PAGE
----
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I have this method which unique parameter (List elements) sets elements to a ListModel, but I need to make a validation to see if the generic type implements comparable and since such thing like:

if (elements instanceof List<? extends Comparable>)

is illegal, I don't know how to do the proper validation.


I already have done this validation using:

(elements.size() > 0 && elements.get(0) instanceof Comparable)

but I want to know if is there a cleaner solution for that, using for example reflection?

Thanks in advance.

share|improve this question
It doesn't look like you really know what exactly you want here. Comparable is pretty useless on its own - that's why it is now parameterized as Comparable<T> - because you need to know what it is able to compare to. Even if you are able to get this List of Comparable instances, if they're not comparable to each other (say, the list contains one String and one BigDecimal type), you will still get a ClassCastException at runtime, which is what generics are attempting to prevent via compiler errors. – MetroidFan2002 Aug 7 '11 at 19:50

The generic type of a list is erased at runtime. For this to work you need to either require the parameter in the method signature or test each element individually.

public void doSomething(List<? extends Comparable> elements) {}


for (Object o : elements) {
    if (o instanceof Comparable) {}

If you have control over the code, the former is preferred and cleaner; the later can be wrapped in a utility method call if needed.

share|improve this answer
The paremeter must be just List, no generics, as much List<?>, because it's for a ListModel that can accept lists whose elements may not implement Comparable. It's just a validation to see if I sort the elements or not. I'm trying to use reflection, but when I make use of ((ParameterizedType) elements.getClass().getGenericSuperclass()) I don't get what I want. – Juan Diego Aug 7 '11 at 19:12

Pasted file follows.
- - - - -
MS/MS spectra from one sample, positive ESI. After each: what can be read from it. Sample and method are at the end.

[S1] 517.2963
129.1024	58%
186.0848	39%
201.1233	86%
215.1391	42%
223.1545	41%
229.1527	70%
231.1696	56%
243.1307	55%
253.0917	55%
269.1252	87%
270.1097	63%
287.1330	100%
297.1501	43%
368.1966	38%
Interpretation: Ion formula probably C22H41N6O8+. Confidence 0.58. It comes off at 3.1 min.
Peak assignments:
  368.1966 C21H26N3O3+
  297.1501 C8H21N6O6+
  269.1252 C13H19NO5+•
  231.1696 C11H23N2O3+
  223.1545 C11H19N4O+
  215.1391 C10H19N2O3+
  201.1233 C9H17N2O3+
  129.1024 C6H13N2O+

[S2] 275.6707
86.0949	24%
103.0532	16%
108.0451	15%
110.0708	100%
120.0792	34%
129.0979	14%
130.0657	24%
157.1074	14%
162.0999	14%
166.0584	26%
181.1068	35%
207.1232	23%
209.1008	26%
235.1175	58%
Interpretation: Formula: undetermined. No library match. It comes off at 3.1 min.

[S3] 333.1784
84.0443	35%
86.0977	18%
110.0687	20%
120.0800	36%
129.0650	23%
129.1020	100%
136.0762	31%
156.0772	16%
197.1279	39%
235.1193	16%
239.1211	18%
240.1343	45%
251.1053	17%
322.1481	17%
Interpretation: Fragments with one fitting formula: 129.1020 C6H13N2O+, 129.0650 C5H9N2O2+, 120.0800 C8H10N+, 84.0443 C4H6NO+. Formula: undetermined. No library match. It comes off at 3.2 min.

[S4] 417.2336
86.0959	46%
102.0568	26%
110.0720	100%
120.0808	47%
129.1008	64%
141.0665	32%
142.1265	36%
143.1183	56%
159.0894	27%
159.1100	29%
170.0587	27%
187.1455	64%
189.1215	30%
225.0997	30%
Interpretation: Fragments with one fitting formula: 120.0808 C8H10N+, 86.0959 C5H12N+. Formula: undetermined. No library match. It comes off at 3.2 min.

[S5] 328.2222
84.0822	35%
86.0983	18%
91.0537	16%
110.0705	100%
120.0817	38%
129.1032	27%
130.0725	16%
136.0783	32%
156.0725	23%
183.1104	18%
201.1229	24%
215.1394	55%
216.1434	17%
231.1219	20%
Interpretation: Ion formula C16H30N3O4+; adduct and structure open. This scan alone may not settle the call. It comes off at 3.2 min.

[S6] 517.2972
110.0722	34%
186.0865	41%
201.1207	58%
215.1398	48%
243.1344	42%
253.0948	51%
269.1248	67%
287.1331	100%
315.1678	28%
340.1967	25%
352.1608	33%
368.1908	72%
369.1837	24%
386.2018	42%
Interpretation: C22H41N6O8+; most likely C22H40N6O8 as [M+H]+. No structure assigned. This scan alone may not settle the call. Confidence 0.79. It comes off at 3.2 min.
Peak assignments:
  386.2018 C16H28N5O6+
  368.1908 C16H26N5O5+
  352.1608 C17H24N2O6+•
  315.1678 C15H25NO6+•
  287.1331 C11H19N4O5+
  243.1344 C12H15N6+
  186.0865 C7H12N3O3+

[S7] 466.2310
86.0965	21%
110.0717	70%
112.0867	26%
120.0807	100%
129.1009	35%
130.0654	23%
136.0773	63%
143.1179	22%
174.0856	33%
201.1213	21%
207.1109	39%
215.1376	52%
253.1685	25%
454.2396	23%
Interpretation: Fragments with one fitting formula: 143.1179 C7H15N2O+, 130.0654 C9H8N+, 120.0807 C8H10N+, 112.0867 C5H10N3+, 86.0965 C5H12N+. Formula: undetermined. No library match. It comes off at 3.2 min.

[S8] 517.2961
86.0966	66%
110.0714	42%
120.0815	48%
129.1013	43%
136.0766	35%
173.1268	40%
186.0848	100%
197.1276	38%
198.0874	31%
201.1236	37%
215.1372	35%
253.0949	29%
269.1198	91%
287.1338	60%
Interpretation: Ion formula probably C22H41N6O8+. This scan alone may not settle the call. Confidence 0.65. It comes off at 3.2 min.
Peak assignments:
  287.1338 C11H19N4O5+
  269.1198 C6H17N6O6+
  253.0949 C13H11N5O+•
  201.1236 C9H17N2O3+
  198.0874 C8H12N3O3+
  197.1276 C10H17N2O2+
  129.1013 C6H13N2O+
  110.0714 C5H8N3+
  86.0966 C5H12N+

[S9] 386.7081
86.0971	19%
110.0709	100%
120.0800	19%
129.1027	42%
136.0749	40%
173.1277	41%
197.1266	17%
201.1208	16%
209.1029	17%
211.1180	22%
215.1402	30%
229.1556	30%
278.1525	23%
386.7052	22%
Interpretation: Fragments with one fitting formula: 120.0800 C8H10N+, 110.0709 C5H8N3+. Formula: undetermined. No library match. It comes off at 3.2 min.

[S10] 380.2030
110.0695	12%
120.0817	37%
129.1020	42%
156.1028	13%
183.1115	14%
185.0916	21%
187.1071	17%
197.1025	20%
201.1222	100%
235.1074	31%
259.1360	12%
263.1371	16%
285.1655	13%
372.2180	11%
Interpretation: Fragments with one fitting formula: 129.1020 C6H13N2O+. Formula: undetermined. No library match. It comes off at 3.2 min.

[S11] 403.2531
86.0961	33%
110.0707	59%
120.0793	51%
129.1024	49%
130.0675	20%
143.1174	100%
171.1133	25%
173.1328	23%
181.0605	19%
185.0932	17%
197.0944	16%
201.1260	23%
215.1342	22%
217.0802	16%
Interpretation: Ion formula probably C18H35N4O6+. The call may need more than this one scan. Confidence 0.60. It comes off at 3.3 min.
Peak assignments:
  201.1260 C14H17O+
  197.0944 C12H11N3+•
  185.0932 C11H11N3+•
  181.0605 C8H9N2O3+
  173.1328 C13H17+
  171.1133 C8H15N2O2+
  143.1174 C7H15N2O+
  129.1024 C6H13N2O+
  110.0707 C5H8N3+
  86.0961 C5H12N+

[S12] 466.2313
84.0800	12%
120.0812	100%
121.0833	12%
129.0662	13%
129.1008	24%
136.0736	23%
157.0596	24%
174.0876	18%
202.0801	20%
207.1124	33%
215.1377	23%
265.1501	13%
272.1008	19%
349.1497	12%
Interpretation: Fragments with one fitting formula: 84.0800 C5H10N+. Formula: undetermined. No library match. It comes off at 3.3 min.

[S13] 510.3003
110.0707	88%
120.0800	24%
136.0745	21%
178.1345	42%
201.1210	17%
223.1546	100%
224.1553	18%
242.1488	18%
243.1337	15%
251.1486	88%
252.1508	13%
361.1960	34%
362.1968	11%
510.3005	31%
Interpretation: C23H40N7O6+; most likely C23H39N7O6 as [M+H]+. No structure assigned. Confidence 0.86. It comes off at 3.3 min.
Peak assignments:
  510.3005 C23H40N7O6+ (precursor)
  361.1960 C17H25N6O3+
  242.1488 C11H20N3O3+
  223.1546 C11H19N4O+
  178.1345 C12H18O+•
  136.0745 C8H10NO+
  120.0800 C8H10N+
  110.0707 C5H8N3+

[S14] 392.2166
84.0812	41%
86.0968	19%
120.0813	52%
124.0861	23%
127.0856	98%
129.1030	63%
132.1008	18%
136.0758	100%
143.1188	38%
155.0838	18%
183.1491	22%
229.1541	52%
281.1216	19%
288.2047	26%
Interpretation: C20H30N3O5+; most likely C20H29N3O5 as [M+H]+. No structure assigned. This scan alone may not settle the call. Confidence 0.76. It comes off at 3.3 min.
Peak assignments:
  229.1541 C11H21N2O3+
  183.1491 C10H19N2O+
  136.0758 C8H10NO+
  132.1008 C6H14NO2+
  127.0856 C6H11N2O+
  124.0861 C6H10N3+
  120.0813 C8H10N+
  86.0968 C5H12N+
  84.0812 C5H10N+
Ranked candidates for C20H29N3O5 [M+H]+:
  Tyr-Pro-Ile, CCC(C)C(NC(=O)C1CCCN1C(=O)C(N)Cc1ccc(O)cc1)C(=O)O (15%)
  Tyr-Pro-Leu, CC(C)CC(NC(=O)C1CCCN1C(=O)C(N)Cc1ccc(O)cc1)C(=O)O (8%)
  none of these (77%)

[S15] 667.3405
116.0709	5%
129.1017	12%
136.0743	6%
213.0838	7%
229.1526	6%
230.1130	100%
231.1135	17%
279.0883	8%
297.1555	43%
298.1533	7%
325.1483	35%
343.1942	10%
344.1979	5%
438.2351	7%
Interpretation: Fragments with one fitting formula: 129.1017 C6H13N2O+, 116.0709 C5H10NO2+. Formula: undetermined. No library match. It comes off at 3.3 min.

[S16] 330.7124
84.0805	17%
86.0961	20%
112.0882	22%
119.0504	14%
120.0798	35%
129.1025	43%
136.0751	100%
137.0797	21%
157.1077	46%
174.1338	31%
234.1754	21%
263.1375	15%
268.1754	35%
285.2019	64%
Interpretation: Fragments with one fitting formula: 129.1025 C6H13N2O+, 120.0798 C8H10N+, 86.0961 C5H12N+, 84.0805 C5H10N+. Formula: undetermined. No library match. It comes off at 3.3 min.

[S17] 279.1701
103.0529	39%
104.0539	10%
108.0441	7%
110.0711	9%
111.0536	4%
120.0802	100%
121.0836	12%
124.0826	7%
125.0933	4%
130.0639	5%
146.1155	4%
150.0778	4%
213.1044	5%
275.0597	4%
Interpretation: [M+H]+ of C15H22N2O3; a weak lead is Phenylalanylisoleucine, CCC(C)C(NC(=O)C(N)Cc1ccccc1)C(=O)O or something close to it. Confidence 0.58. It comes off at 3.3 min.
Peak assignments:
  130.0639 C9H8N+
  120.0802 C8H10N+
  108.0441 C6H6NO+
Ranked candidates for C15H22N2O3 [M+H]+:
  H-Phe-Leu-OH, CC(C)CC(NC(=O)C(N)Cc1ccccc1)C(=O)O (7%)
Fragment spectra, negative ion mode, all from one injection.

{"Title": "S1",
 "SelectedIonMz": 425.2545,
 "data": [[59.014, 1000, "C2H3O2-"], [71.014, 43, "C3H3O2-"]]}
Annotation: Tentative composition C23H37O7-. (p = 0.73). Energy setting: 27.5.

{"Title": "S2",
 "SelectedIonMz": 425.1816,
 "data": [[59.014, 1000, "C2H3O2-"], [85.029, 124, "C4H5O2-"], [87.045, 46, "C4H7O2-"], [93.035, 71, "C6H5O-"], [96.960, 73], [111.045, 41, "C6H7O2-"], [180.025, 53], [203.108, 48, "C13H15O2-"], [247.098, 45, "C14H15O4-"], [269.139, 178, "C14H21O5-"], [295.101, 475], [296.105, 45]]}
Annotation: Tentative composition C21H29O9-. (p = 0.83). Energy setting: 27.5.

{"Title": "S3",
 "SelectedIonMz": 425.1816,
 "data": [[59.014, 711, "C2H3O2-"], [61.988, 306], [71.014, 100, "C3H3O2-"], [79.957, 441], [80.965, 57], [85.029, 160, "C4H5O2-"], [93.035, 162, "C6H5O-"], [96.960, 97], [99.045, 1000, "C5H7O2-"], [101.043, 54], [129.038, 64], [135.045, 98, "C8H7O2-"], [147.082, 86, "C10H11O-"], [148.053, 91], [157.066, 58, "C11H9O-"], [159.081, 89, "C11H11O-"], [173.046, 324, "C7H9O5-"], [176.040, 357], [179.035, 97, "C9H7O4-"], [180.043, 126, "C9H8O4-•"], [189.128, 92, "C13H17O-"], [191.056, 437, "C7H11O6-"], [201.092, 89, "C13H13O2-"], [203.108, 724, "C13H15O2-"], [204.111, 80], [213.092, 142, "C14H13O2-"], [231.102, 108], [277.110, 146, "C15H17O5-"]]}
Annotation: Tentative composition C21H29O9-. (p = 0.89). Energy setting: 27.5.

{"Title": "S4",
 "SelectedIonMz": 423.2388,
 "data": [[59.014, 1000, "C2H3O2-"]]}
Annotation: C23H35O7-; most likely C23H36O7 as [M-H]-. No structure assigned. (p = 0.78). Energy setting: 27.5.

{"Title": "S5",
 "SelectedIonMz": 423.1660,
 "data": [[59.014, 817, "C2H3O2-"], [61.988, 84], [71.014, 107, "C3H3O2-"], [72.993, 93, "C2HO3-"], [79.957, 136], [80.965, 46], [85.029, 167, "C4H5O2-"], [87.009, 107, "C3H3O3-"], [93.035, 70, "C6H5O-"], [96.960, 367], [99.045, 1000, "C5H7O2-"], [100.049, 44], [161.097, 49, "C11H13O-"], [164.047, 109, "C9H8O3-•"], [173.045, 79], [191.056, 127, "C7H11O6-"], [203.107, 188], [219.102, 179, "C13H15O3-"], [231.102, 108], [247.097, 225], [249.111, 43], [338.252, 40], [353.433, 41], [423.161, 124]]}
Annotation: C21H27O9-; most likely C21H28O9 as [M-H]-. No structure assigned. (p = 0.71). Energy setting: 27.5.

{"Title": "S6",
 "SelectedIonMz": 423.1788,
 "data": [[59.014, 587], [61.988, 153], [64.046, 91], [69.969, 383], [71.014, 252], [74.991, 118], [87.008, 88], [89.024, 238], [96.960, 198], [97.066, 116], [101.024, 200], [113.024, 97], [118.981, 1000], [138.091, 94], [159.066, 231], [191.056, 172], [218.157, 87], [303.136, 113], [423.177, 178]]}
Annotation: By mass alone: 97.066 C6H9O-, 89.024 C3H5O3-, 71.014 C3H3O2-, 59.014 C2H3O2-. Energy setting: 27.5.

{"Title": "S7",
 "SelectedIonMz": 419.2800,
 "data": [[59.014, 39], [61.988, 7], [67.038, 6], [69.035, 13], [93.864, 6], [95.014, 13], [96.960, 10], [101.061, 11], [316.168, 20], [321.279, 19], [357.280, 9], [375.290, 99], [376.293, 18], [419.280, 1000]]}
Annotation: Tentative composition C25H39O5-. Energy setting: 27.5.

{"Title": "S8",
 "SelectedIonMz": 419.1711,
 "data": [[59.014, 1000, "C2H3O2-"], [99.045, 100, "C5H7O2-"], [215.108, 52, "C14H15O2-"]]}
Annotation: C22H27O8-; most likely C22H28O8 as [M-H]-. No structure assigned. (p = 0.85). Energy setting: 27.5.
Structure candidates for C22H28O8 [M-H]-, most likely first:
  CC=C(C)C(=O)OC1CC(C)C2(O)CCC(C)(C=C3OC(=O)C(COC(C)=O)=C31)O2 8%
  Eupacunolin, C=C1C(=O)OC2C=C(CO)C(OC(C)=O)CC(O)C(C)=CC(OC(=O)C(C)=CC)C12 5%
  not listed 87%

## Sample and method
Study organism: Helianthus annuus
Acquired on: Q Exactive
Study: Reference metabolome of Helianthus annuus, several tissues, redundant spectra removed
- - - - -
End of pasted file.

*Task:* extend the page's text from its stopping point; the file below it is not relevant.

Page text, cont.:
That's not possible. instanceof is a runtime operator whereas generic information is lost at runtime (type-erasure).

share|improve this answer
Yes, you're right, didn't remember about the type-erasure! But yet I need to make this happen! (Validate if the elements are implementing Comparable, without doing if (elements.size() > 0 && elements.get(0) instanceof Comparable), I think it's too ugly. hehe. – Juan Diego Aug 7 '11 at 19:15

I'm not a Generics guru, but to my understanding the reason you can't do that is that at runtime, there's no distinction between an ArrayList and, say, an ArrayList<String>. So it's too late to perform the test you want.

Why not just declare your method to accept a List<? extends Comparable> instead of a List?

In particular, the way you phrased your question makes it sound like you expect the list to always contain homogeneous elements, but a plain old List doesn't give you any sort of assurance like that.

share|improve this answer
I can't make the method accept a List<? extends Comparable> because it can accept any list, even a Collection, I just need to check if the elements implement Comparable to make a sorting. I already have if (elements.size() > 0 && elements.get(0) instanceof Comparable), but as I said before I think it's too ugly. Trying to know if that's possible with reflection. – Juan Diego Aug 7 '11 at 19:21
But wait a minute. What if some of the elements support Comparable and some don't? Also, what if, for example, one element is a String and another a Long? They both implement Comparable, but you can't compare them. – Dan Aug 7 '11 at 20:26

To your update: simply making sure that one element implements Comparable is not enough (what if the other ones don't?) And making sure that all of the elements implement Comparable is also not enough to validate (what if they are of different classes that implement Comparable but cannot compare with each other?).

But the bigger question is, why bother validating at runtime anyway? What benefit does that give compared to simply trying to use it and then seeing that it fails (i.e. throws an Exception, which maybe you can catch)?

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